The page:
Family Of 90-Year-Old Coloradan Hopeful, But Skeptical About Changes To COVID-19 Long-Term Care Rules

The governor announced a new set of proposed guidelines this week to bring visitors back inside long-term care facilities. They were put on hold almost as soon as the pandemic started, and families say since then they have been forced to sit back and watch as their loved ones’ health declined.

That was the case for Jeanine Cochran.

At a 90th birthday celebration just before the outbreak of coronavirus her daughters say she was full of life despite having been diagnosed with dementia.

“She’s my best friend, she’s all of our best friends,” Cheryl Nicholas said.

She and her sister Lisa Ertle say the facility their mother is in went on lockdown in March, and for months they were unable to see her.

“Doing this for the safety of the residents, totally fine with that, we want to keep our mom safe, keep her around and have the best health. … We had absolutely no idea it could lead to this,” Nicholas said.

Eventually the facility would allow limited virtual visits and attend window communication, but with Cochran’s condition the attempts failed.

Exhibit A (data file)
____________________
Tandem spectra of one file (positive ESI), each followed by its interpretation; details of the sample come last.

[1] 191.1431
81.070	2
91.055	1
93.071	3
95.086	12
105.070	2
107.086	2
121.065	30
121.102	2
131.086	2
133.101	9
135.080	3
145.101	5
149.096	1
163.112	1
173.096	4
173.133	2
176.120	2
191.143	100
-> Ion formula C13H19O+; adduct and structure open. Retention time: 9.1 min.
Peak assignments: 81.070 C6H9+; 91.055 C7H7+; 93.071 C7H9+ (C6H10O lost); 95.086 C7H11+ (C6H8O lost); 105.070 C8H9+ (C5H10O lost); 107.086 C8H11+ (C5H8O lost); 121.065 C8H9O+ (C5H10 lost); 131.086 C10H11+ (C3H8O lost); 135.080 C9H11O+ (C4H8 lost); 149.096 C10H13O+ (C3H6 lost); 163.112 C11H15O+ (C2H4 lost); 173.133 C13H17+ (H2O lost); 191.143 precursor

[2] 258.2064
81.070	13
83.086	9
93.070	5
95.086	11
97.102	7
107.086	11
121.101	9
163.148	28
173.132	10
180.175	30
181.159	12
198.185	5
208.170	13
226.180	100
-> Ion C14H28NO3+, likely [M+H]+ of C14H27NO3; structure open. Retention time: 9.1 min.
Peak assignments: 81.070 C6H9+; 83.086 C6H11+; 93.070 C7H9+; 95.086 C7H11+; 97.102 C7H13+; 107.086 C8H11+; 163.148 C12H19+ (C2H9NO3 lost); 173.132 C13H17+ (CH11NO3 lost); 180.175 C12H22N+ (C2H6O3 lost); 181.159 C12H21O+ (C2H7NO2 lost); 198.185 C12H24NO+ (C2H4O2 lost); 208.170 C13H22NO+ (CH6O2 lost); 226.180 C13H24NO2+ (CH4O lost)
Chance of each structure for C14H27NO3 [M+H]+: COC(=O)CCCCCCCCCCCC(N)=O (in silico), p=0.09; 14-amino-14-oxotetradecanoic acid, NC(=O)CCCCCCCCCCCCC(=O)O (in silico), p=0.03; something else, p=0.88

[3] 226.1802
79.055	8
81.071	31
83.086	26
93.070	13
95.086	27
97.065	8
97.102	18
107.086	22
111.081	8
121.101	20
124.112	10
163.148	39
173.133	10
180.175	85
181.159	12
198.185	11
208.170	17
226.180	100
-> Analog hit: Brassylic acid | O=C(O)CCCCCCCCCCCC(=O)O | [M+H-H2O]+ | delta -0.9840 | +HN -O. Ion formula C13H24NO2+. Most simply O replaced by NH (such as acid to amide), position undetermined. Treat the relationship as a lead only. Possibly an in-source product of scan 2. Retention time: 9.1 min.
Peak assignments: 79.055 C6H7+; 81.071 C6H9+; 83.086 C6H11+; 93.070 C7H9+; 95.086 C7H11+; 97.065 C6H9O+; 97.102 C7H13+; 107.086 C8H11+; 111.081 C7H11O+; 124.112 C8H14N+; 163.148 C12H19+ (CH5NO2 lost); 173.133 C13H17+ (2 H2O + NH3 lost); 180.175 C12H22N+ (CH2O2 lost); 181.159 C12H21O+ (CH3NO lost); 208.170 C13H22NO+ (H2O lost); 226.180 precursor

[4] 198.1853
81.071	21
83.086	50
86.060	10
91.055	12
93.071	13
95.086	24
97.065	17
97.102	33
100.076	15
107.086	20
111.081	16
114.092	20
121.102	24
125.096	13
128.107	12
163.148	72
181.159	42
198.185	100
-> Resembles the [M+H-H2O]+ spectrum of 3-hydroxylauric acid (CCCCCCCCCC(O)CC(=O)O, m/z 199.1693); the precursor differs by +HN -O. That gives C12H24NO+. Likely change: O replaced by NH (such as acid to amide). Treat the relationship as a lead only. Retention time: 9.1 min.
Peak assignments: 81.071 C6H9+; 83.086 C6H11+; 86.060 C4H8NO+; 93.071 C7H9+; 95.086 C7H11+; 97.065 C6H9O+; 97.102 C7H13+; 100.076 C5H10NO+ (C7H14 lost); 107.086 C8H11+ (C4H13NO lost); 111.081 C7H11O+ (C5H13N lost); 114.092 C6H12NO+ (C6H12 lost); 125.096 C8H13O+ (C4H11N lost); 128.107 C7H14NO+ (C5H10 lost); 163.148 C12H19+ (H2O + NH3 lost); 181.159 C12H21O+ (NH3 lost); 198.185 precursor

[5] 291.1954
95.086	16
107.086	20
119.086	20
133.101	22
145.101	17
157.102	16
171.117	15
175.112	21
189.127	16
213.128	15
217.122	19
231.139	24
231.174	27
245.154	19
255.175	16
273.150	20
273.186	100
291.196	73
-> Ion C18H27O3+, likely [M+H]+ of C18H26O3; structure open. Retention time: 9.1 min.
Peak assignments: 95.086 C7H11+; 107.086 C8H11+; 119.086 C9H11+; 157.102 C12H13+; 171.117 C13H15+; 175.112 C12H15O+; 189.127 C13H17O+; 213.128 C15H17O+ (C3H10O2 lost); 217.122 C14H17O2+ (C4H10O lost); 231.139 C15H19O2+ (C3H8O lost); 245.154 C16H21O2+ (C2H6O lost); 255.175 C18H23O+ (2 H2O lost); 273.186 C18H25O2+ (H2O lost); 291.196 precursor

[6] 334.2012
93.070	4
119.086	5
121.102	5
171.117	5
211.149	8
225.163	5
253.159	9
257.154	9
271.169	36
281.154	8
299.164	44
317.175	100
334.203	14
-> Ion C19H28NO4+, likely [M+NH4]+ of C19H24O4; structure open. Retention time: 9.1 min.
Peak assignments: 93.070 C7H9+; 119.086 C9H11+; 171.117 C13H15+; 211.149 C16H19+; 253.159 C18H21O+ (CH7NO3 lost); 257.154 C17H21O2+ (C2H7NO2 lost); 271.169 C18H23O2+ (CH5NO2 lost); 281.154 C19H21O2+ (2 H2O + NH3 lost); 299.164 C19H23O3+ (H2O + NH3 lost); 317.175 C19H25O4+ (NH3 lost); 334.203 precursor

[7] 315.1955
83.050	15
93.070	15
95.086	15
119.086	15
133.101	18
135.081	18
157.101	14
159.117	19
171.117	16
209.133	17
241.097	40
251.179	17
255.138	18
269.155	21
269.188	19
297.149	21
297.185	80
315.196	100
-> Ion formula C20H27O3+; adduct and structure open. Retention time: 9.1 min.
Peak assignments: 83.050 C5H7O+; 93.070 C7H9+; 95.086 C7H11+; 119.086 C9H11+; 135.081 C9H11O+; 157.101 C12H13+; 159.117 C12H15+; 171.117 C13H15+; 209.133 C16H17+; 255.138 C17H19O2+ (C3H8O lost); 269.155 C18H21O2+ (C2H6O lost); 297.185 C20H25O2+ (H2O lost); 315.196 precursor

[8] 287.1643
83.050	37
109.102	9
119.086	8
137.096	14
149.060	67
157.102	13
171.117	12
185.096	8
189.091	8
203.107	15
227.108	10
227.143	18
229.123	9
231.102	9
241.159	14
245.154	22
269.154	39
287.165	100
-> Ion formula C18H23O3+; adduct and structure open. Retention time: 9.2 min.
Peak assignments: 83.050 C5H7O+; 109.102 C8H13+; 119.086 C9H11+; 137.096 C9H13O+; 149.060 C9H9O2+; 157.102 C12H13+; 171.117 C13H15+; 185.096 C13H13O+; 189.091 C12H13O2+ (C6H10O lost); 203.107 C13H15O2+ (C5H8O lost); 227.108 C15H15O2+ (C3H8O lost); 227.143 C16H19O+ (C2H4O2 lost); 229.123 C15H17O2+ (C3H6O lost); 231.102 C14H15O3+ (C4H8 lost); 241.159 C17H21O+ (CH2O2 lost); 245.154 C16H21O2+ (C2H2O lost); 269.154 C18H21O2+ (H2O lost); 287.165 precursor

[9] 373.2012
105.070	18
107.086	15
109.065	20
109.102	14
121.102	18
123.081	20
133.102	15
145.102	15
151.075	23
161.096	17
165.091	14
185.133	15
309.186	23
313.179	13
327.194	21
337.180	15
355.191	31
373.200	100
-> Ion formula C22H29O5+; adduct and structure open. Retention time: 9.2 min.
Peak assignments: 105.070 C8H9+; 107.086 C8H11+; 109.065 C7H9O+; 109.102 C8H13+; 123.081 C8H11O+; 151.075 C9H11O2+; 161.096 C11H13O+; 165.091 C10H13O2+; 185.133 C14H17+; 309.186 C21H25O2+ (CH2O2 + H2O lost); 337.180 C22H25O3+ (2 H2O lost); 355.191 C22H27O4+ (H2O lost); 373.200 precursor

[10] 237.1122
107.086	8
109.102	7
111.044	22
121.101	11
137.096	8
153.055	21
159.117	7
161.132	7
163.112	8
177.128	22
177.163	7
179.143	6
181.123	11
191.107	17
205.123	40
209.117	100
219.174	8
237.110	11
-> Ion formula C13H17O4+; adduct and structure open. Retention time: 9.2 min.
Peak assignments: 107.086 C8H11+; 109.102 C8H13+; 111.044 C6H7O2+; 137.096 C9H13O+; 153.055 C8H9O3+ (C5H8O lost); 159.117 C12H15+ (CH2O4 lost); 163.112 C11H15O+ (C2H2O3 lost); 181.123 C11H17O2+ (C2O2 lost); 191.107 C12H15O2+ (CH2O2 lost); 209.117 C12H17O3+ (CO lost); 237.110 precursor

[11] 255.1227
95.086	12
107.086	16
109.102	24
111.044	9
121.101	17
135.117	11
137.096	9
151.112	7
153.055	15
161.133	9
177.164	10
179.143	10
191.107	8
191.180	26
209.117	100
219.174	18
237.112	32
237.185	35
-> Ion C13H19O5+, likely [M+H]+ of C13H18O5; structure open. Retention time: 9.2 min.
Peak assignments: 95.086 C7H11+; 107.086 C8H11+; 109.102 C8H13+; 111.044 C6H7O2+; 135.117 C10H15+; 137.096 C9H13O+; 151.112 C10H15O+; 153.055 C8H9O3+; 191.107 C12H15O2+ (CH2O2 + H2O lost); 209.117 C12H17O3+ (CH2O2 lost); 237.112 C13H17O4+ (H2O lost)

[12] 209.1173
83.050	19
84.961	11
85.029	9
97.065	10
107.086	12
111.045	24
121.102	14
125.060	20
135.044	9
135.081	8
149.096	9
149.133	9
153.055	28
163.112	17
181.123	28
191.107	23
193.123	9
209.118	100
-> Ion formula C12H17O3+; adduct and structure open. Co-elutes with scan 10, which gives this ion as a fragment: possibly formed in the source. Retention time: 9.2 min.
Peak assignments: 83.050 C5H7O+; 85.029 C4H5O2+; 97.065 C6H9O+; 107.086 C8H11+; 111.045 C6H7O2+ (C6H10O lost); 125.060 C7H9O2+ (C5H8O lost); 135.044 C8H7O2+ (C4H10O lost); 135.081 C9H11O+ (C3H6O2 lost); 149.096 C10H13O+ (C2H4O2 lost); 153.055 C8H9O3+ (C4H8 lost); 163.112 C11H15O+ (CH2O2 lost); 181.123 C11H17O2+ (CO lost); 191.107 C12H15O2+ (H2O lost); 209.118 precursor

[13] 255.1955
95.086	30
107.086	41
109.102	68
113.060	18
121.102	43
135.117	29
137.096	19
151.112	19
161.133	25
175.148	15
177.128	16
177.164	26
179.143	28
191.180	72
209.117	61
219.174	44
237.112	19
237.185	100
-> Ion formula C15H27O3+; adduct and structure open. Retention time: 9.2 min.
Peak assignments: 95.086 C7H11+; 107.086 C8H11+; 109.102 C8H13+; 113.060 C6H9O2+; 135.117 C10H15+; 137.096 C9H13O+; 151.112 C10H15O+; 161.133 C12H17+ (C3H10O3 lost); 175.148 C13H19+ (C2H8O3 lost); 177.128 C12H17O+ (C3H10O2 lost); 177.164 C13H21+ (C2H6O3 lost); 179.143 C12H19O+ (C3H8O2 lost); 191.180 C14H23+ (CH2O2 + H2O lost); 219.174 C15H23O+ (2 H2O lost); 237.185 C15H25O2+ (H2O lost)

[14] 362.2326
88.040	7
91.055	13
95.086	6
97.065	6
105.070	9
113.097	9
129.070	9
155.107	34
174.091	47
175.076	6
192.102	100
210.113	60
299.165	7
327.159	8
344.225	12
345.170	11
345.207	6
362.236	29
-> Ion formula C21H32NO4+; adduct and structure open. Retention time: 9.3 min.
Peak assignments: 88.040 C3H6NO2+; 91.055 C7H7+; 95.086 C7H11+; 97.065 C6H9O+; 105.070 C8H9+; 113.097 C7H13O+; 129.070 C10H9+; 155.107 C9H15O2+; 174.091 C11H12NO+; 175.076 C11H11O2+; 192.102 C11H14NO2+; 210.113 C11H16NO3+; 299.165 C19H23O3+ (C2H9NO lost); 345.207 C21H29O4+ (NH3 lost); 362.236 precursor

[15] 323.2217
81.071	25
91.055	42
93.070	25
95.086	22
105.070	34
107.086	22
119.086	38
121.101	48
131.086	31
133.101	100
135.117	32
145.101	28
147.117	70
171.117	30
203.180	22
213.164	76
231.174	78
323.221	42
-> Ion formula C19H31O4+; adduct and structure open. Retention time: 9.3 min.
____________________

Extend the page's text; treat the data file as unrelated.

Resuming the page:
Less than a month into the shutdown the family says they noticed a drastic change in her health — both mentally and physically.

Often falling and injuring herself, still no one from the family was allowed to check on her.

“Her Kaiser doctor went in to see her at one point. (He said) she shouldn’t be declining this quickly. He documented in her file a failure to thrive based on social isolation, caregivers looking differently, abrupt routine change and not seeing her family,” she said.

After about a dozen falls, their mother was put under hospice care. And while families can be granted compassion visits based on different criteria, the family was told it was still not possible.

Nicholas started calling local health and government officials asking for someone to step in.

“That’s when we got our once-a-week visit,” she said.

For her and her family the state’s proposed guidelines looks good on paper, but in order for it to happen facilities and families have a new set of hoops to jump through.

Per the recommendations, in person visits can only happen after a set of six criteria are met. They include requirements for PPE, being in a county with declining cases, the facility must be COVID-19 free for nearly a month and visitors must have a negative coronavirus test result within 24 hours of their visit.

“I am hopeful but I am very skeptical just because of what we have been through over the past six months watching the bureaucratic wheel spin,” Nicholas said.

Now they’re fighting for all families who want to see balanced decision-making that’s based on more than just numbers.

“What is life if you don’t get to see your family?” Nicholas said.

The state is accepting feedback on the proposed guidelines until Friday.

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